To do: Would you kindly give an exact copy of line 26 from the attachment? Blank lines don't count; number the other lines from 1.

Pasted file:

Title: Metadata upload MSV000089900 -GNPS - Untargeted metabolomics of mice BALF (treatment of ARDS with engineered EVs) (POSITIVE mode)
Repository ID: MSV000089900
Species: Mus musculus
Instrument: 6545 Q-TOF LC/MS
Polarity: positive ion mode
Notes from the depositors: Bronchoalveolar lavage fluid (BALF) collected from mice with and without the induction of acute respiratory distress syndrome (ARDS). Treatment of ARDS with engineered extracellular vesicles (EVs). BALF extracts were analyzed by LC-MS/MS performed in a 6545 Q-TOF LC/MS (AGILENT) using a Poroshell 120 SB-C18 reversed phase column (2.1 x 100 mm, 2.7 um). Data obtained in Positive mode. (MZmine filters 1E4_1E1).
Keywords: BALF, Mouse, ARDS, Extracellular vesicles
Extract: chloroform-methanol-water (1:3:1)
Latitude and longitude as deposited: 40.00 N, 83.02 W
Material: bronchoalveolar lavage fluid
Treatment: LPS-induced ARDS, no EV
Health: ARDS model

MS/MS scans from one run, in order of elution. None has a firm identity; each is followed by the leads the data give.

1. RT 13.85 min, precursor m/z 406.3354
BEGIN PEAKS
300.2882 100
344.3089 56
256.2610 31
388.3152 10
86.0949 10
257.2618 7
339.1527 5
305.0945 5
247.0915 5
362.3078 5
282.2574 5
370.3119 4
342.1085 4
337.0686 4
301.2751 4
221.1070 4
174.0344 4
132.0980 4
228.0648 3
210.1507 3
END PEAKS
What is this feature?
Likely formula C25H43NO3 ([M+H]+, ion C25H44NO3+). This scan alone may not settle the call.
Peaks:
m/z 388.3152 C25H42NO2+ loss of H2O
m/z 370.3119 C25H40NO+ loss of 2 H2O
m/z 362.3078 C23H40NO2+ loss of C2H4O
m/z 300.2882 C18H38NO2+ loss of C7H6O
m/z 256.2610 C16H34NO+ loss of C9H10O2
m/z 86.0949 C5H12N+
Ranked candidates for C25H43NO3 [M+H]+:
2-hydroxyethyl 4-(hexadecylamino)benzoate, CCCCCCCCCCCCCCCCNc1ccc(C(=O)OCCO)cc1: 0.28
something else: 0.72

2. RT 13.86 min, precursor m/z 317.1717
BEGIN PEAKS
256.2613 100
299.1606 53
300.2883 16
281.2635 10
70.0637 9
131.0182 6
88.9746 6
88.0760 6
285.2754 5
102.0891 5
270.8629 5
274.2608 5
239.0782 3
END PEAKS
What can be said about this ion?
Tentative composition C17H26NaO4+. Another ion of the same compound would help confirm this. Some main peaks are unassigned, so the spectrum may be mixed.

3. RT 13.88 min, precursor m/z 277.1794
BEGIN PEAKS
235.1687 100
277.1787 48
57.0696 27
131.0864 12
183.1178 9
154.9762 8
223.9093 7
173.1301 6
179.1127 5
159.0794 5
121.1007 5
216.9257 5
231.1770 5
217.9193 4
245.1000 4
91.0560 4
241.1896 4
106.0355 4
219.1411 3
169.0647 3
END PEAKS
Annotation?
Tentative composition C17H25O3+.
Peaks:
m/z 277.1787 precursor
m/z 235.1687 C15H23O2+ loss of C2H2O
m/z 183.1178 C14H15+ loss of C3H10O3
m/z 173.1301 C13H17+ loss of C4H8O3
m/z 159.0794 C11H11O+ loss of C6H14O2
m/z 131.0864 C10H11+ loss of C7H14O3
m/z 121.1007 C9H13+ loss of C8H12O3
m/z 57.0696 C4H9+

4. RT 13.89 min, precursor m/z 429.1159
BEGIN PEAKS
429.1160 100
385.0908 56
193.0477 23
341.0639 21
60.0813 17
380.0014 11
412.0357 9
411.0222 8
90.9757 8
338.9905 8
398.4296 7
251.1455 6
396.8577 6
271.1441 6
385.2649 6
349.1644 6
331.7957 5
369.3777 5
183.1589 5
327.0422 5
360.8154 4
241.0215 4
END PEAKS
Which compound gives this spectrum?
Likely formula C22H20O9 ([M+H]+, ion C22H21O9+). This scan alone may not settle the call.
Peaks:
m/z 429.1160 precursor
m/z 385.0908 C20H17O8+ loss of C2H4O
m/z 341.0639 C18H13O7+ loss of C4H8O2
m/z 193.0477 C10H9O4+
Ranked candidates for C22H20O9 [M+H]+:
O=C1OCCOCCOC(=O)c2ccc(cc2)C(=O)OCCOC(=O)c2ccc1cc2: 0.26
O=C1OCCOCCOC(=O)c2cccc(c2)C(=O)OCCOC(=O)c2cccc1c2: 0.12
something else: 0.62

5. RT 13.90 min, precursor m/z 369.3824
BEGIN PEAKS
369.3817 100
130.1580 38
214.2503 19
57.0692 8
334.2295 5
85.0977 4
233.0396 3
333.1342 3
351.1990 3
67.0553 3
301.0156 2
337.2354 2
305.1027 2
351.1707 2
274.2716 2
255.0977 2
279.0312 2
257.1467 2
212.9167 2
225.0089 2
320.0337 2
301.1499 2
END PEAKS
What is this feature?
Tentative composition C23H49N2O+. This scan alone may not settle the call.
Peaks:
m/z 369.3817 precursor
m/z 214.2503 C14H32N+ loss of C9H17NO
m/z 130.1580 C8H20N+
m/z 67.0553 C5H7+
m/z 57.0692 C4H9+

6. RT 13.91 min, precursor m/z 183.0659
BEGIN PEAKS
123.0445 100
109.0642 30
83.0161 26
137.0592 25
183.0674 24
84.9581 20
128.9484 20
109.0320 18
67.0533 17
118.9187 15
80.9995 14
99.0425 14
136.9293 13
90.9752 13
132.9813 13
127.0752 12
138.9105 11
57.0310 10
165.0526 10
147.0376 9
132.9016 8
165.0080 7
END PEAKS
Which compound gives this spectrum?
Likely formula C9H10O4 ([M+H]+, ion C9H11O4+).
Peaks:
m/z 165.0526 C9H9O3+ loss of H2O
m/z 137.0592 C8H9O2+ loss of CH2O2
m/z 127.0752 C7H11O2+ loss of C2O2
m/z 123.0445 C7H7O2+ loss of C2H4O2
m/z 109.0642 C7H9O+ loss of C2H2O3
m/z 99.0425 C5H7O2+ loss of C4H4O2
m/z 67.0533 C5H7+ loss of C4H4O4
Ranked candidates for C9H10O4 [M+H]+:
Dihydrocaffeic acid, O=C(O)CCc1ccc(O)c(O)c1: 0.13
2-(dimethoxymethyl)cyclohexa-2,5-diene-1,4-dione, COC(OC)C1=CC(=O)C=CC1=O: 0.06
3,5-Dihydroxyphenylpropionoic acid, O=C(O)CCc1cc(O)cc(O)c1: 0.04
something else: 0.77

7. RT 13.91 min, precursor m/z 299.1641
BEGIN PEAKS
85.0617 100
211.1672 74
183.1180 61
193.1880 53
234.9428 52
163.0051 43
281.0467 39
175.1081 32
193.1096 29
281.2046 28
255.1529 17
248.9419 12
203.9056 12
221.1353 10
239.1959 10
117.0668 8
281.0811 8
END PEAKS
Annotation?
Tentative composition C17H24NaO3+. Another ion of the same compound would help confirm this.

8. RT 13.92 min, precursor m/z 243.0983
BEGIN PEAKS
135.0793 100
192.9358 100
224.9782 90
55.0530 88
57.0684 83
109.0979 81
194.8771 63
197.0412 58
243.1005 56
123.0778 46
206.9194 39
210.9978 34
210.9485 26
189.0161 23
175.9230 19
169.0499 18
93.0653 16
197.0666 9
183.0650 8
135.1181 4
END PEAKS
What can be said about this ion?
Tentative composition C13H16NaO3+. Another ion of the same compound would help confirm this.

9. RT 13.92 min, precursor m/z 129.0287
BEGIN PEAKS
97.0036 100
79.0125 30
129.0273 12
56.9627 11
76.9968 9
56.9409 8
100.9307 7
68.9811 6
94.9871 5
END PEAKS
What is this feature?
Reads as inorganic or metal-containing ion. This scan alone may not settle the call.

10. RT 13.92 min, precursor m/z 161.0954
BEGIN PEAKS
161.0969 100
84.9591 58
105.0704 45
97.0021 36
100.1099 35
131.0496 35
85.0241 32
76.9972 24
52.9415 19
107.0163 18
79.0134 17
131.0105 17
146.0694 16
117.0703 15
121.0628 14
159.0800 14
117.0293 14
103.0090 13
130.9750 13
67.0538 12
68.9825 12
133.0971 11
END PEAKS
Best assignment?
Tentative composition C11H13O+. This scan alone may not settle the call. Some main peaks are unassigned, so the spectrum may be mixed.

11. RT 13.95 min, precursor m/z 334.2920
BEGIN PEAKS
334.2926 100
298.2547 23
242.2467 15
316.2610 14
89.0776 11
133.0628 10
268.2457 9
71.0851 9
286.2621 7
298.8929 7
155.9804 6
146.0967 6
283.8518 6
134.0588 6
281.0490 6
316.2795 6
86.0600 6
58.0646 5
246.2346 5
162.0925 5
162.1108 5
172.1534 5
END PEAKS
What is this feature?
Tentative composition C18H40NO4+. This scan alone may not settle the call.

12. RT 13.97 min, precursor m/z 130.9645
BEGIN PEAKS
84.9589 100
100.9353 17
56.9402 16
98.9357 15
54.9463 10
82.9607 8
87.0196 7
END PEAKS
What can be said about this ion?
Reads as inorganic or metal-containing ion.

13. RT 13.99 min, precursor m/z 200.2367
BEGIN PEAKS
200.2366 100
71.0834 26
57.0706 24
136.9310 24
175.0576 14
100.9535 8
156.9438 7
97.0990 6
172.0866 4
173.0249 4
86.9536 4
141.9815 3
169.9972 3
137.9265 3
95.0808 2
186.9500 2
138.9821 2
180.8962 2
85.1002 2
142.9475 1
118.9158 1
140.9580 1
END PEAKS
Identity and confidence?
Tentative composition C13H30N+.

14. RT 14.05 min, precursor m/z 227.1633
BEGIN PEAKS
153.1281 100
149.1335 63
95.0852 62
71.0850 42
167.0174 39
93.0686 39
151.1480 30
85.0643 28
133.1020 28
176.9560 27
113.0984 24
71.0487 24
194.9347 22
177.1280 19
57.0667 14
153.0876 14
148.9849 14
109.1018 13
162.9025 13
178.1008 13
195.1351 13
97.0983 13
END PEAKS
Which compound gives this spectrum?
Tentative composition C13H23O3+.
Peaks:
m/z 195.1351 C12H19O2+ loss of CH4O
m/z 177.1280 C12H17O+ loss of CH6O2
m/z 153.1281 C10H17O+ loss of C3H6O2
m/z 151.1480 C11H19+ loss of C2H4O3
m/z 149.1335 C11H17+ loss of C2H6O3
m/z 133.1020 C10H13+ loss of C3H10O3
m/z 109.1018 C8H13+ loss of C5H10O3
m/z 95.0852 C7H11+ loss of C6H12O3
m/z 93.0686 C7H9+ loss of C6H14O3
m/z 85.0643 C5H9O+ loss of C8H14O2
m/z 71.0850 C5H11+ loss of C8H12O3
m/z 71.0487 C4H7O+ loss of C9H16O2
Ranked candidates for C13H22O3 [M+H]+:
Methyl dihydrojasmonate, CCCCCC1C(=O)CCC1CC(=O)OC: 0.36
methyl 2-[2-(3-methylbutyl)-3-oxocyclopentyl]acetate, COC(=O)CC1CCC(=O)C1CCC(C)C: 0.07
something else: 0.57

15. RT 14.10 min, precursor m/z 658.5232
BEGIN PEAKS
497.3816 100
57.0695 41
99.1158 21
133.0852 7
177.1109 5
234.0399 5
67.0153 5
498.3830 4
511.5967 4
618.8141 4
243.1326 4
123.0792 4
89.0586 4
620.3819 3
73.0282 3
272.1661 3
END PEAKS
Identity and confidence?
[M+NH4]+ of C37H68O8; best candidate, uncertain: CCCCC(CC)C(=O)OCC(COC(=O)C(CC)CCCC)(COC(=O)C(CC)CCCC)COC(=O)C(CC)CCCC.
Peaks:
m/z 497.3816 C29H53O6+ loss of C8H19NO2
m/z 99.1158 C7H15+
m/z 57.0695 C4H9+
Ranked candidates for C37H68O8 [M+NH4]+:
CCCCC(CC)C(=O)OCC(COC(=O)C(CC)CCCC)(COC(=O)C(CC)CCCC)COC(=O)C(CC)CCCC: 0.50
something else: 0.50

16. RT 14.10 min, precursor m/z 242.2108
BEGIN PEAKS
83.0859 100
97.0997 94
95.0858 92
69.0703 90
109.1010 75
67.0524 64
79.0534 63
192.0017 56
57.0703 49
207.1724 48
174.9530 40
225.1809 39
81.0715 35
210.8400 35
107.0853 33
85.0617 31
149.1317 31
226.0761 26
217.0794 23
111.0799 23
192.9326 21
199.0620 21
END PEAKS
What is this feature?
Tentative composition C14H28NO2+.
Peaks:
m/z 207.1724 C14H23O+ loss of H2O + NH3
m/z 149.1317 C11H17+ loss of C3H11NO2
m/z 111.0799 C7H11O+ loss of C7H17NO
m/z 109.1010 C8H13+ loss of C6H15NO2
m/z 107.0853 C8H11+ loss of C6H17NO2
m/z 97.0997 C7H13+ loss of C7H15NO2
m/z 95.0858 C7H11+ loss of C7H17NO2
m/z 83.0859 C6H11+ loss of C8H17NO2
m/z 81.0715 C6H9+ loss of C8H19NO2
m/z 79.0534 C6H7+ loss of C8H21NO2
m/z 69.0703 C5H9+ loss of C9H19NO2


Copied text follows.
282.2574 5